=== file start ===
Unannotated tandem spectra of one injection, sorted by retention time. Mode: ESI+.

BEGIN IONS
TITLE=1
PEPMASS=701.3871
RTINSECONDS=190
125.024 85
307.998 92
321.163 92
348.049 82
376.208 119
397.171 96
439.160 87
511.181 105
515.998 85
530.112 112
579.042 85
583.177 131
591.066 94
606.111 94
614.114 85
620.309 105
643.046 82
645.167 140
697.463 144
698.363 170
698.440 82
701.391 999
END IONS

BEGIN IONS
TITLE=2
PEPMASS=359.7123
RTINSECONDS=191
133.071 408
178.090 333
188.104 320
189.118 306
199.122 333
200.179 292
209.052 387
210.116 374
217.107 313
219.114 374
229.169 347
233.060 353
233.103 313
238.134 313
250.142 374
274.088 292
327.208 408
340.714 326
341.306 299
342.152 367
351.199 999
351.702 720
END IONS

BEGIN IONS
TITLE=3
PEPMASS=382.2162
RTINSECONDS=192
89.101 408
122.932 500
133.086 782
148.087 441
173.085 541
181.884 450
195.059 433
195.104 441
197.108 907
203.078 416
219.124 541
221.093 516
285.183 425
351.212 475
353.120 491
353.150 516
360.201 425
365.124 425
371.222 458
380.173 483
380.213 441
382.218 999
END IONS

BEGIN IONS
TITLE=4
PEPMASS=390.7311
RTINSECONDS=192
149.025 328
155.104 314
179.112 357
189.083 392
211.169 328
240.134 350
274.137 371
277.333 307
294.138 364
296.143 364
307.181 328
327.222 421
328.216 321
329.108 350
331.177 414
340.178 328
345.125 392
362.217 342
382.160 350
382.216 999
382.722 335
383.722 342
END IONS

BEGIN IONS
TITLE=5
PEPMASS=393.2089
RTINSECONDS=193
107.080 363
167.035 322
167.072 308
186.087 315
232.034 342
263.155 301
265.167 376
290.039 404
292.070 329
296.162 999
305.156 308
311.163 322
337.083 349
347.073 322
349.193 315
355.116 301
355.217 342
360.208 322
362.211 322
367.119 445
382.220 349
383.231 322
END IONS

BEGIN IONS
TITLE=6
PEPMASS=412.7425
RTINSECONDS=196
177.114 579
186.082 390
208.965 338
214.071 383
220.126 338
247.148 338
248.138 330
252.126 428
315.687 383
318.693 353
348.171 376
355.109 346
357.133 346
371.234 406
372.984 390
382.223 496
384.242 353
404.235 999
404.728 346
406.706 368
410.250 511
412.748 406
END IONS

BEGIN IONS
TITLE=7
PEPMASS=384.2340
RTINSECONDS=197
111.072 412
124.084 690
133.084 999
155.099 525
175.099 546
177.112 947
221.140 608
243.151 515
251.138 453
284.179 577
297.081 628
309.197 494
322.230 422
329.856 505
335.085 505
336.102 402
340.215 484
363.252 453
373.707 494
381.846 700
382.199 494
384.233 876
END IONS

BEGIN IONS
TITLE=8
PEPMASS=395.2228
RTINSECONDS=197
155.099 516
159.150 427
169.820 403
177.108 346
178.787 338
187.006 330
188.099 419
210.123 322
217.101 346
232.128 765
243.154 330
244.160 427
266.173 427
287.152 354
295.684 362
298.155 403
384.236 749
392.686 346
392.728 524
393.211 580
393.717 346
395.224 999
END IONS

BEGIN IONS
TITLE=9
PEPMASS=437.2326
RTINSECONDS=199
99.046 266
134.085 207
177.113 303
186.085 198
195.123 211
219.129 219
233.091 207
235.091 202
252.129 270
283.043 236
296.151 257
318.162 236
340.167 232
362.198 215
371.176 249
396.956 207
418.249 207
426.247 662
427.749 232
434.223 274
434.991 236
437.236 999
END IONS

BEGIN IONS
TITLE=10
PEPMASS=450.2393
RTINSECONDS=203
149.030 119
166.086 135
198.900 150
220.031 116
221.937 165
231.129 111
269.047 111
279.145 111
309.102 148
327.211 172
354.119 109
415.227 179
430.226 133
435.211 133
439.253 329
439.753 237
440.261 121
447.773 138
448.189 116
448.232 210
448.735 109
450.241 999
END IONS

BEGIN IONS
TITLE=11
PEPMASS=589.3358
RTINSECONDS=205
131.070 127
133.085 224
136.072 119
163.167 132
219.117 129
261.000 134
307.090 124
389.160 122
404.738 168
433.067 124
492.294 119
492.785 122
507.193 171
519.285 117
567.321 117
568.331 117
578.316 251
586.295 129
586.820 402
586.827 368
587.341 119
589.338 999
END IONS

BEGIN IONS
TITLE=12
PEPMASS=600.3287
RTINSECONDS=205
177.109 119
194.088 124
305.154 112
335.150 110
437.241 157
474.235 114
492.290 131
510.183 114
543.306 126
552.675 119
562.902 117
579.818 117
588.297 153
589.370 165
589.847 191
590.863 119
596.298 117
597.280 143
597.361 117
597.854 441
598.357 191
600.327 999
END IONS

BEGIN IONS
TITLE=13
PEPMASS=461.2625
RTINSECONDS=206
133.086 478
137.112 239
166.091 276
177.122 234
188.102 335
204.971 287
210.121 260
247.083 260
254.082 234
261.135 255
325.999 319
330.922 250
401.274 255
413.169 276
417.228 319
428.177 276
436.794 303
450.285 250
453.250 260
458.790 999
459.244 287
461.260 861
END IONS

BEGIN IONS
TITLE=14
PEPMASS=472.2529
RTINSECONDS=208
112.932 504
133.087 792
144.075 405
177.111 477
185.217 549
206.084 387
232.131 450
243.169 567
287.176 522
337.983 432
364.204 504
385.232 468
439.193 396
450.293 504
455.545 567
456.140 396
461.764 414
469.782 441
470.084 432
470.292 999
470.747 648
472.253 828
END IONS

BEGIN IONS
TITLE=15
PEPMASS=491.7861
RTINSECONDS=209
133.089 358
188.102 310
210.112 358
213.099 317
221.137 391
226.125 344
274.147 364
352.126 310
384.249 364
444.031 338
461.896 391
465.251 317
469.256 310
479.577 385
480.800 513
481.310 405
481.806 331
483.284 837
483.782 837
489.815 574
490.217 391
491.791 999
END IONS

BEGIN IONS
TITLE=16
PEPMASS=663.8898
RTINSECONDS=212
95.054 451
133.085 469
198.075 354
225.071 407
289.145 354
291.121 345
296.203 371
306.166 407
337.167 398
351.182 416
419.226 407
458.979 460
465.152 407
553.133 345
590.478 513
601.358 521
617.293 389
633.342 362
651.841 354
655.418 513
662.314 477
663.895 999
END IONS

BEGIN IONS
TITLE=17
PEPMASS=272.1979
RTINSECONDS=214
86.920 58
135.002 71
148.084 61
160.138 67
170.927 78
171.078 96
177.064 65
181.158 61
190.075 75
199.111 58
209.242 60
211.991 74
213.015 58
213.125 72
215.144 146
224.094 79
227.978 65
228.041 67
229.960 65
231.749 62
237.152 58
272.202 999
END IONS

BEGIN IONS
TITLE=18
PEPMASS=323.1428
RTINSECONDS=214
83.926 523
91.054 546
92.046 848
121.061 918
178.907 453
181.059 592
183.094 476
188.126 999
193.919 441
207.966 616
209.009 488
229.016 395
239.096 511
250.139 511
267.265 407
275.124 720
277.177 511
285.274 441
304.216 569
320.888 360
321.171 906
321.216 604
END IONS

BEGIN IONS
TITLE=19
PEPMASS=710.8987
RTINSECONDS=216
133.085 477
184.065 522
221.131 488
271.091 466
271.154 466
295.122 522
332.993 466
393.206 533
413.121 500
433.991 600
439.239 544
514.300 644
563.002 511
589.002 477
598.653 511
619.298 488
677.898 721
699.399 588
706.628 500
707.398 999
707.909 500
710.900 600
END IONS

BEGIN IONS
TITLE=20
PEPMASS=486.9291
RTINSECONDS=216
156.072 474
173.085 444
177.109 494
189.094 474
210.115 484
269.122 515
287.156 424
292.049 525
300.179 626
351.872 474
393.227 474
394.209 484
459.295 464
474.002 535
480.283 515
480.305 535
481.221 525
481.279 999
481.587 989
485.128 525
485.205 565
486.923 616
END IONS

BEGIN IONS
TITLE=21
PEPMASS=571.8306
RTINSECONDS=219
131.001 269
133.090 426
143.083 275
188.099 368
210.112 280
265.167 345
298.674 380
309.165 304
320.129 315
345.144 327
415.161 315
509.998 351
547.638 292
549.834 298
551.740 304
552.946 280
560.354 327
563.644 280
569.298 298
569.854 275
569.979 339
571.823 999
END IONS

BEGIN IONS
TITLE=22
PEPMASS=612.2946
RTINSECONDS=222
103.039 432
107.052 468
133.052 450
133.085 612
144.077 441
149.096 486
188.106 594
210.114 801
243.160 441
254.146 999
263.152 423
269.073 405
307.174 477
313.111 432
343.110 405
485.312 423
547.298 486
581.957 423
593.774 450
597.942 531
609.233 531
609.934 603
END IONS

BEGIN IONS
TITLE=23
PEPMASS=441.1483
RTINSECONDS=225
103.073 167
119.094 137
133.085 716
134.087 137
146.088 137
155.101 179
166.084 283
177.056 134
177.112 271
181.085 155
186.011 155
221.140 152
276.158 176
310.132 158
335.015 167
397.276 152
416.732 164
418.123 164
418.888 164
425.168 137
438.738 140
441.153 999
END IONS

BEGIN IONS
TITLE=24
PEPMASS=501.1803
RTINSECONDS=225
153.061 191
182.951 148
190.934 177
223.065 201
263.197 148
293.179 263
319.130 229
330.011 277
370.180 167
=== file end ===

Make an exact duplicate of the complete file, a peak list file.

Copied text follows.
Unannotated tandem spectra of one injection, sorted by retention time. Mode: ESI+.

BEGIN IONS
TITLE=1
PEPMASS=701.3871
RTINSECONDS=190
125.024 85
307.998 92
321.163 92
348.049 82
376.208 119
397.171 96
439.160 87
511.181 105
515.998 85
530.112 112
579.042 85
583.177 131
591.066 94
606.111 94
614.114 85
620.309 105
643.046 82
645.167 140
697.463 144
698.363 170
698.440 82
701.391 999
END IONS

BEGIN IONS
TITLE=2
PEPMASS=359.7123
RTINSECONDS=191
133.071 408
178.090 333
188.104 320
189.118 306
199.122 333
200.179 292
209.052 387
210.116 374
217.107 313
219.114 374
229.169 347
233.060 353
233.103 313
238.134 313
250.142 374
274.088 292
327.208 408
340.714 326
341.306 299
342.152 367
351.199 999
351.702 720
END IONS

BEGIN IONS
TITLE=3
PEPMASS=382.2162
RTINSECONDS=192
89.101 408
122.932 500
133.086 782
148.087 441
173.085 541
181.884 450
195.059 433
195.104 441
197.108 907
203.078 416
219.124 541
221.093 516
285.183 425
351.212 475
353.120 491
353.150 516
360.201 425
365.124 425
371.222 458
380.173 483
380.213 441
382.218 999
END IONS

BEGIN IONS
TITLE=4
PEPMASS=390.7311
RTINSECONDS=192
149.025 328
155.104 314
179.112 357
189.083 392
211.169 328
240.134 350
274.137 371
277.333 307
294.138 364
296.143 364
307.181 328
327.222 421
328.216 321
329.108 350
331.177 414
340.178 328
345.125 392
362.217 342
382.160 350
382.216 999
382.722 335
383.722 342
END IONS

BEGIN IONS
TITLE=5
PEPMASS=393.2089
RTINSECONDS=193
107.080 363
167.035 322
167.072 308
186.087 315
232.034 342
263.155 301
265.167 376
290.039 404
292.070 329
296.162 999
305.156 308
311.163 322
337.083 349
347.073 322
349.193 315
355.116 301
355.217 342
360.208 322
362.211 322
367.119 445
382.220 349
383.231 322
END IONS

BEGIN IONS
TITLE=6
PEPMASS=412.7425
RTINSECONDS=196
177.114 579
186.082 390
208.965 338
214.071 383
220.126 338
247.148 338
248.138 330
252.126 428
315.687 383
318.693 353
348.171 376
355.109 346
357.133 346
371.234 406
372.984 390
382.223 496
384.242 353
404.235 999
404.728 346
406.706 368
410.250 511
412.748 406
END IONS

BEGIN IONS
TITLE=7
PEPMASS=384.2340
RTINSECONDS=197
111.072 412
124.084 690
133.084 999
155.099 525
175.099 546
177.112 947
221.140 608
243.151 515
251.138 453
284.179 577
297.081 628
309.197 494
322.230 422
329.856 505
335.085 505
336.102 402
340.215 484
363.252 453
373.707 494
381.846 700
382.199 494
384.233 876
END IONS

BEGIN IONS
TITLE=8
PEPMASS=395.2228
RTINSECONDS=197
155.099 516
159.150 427
169.820 403
177.108 346
178.787 338
187.006 330
188.099 419
210.123 322
217.101 346
232.128 765
243.154 330
244.160 427
266.173 427
287.152 354
295.684 362
298.155 403
384.236 749
392.686 346
392.728 524
393.211 580
393.717 346
395.224 999
END IONS

BEGIN IONS
TITLE=9
PEPMASS=437.2326
RTINSECONDS=199
99.046 266
134.085 207
177.113 303
186.085 198
195.123 211
219.129 219
233.091 207
235.091 202
252.129 270
283.043 236
296.151 257
318.162 236
340.167 232
362.198 215
371.176 249
396.956 207
418.249 207
426.247 662
427.749 232
434.223 274
434.991 236
437.236 999
END IONS

BEGIN IONS
TITLE=10
PEPMASS=450.2393
RTINSECONDS=203
149.030 119
166.086 135
198.900 150
220.031 116
221.937 165
231.129 111
269.047 111
279.145 111
309.102 148
327.211 172
354.119 109
415.227 179
430.226 133
435.211 133
439.253 329
439.753 237
440.261 121
447.773 138
448.189 116
448.232 210
448.735 109
450.241 999
END IONS

BEGIN IONS
TITLE=11
PEPMASS=589.3358
RTINSECONDS=205
131.070 127
133.085 224
136.072 119
163.167 132
219.117 129
261.000 134
307.090 124
389.160 122
404.738 168
433.067 124
492.294 119
492.785 122
507.193 171
519.285 117
567.321 117
568.331 117
578.316 251
586.295 129
586.820 402
586.827 368
587.341 119
589.338 999
END IONS

BEGIN IONS
TITLE=12
PEPMASS=600.3287
RTINSECONDS=205
177.109 119
194.088 124
305.154 112
335.150 110
437.241 157
474.235 114
492.290 131
510.183 114
543.306 126
552.675 119
562.902 117
579.818 117
588.297 153
589.370 165
589.847 191
590.863 119
596.298 117
597.280 143
597.361 117
597.854 441
598.357 191
600.327 999
END IONS

BEGIN IONS
TITLE=13
PEPMASS=461.2625
RTINSECONDS=206
133.086 478
137.112 239
166.091 276
177.122 234
188.102 335
204.971 287
210.121 260
247.083 260
254.082 234
261.135 255
325.999 319
330.922 250
401.274 255
413.169 276
417.228 319
428.177 276
436.794 303
450.285 250
453.250 260
458.790 999
459.244 287
461.260 861
END IONS

BEGIN IONS
TITLE=14
PEPMASS=472.2529
RTINSECONDS=208
112.932 504
133.087 792
144.075 405
177.111 477
185.217 549
206.084 387
232.131 450
243.169 567
287.176 522
337.983 432
364.204 504
385.232 468
439.193 396
450.293 504
455.545 567
456.140 396
461.764 414
469.782 441
470.084 432
470.292 999
470.747 648
472.253 828
END IONS

BEGIN IONS
TITLE=15
PEPMASS=491.7861
RTINSECONDS=209
133.089 358
188.102 310
210.112 358
213.099 317
221.137 391
226.125 344
274.147 364
352.126 310
384.249 364
444.031 338
461.896 391
465.251 317
469.256 310
479.577 385
480.800 513
481.310 405
481.806 331
483.284 837
483.782 837
489.815 574
490.217 391
491.791 999
END IONS

BEGIN IONS
TITLE=16
PEPMASS=663.8898
RTINSECONDS=212
95.054 451
133.085 469
198.075 354
225.071 407
289.145 354
291.121 345
296.203 371
306.166 407
337.167 398
351.182 416
419.226 407
458.979 460
465.152 407
553.133 345
590.478 513
601.358 521
617.293 389
633.342 362
651.841 354
655.418 513
662.314 477
663.895 999
END IONS

BEGIN IONS
TITLE=17
PEPMASS=272.1979
RTINSECONDS=214
86.920 58
135.002 71
148.084 61
160.138 67
170.927 78
171.078 96
177.064 65
181.158 61
190.075 75
199.111 58
209.242 60
211.991 74
213.015 58
213.125 72
215.144 146
224.094 79
227.978 65
228.041 67
229.960 65
231.749 62
237.152 58
272.202 999
END IONS

BEGIN IONS
TITLE=18
PEPMASS=323.1428
RTINSECONDS=214
83.926 523
91.054 546
92.046 848
121.061 918
178.907 453
181.059 592
183.094 476
188.126 999
193.919 441
207.966 616
209.009 488
229.016 395
239.096 511
250.139 511
267.265 407
275.124 720
277.177 511
285.274 441
304.216 569
320.888 360
321.171 906
321.216 604
END IONS

BEGIN IONS
TITLE=19
PEPMASS=710.8987
RTINSECONDS=216
133.085 477
184.065 522
221.131 488
271.091 466
271.154 466
295.122 522
332.993 466
393.206 533
413.121 500
433.991 600
439.239 544
514.300 644
563.002 511
589.002 477
598.653 511
619.298 488
677.898 721
699.399 588
706.628 500
707.398 999
707.909 500
710.900 600
END IONS

BEGIN IONS
TITLE=20
PEPMASS=486.9291
RTINSECONDS=216
156.072 474
173.085 444
177.109 494
189.094 474
210.115 484
269.122 515
287.156 424
292.049 525
300.179 626
351.872 474
393.227 474
394.209 484
459.295 464
474.002 535
480.283 515
480.305 535
481.221 525
481.279 999
481.587 989
485.128 525
485.205 565
486.923 616
END IONS

BEGIN IONS
TITLE=21
PEPMASS=571.8306
RTINSECONDS=219
131.001 269
133.090 426
143.083 275
188.099 368
210.112 280
265.167 345
298.674 380
309.165 304
320.129 315
345.144 327
415.161 315
509.998 351
547.638 292
549.834 298
551.740 304
552.946 280
560.354 327
563.644 280
569.298 298
569.854 275
569.979 339
571.823 999
END IONS

BEGIN IONS
TITLE=22
PEPMASS=612.2946
RTINSECONDS=222
103.039 432
107.052 468
133.052 450
133.085 612
144.077 441
149.096 486
188.106 594
210.114 801
243.160 441
254.146 999
263.152 423
269.073 405
307.174 477
313.111 432
343.110 405
485.312 423
547.298 486
581.957 423
593.774 450
597.942 531
609.233 531
609.934 603
END IONS

BEGIN IONS
TITLE=23
PEPMASS=441.1483
RTINSECONDS=225
103.073 167
119.094 137
133.085 716
134.087 137
146.088 137
155.101 179
166.084 283
177.056 134
177.112 271
181.085 155
186.011 155
221.140 152
276.158 176
310.132 158
335.015 167
397.276 152
416.732 164
418.123 164
418.888 164
425.168 137
438.738 140
441.153 999
END IONS

BEGIN IONS
TITLE=24
PEPMASS=501.1803
RTINSECONDS=225
153.061 191
182.951 148
190.934 177
223.065 201
263.197 148
293.179 263
319.130 229
330.011 277
370.180 167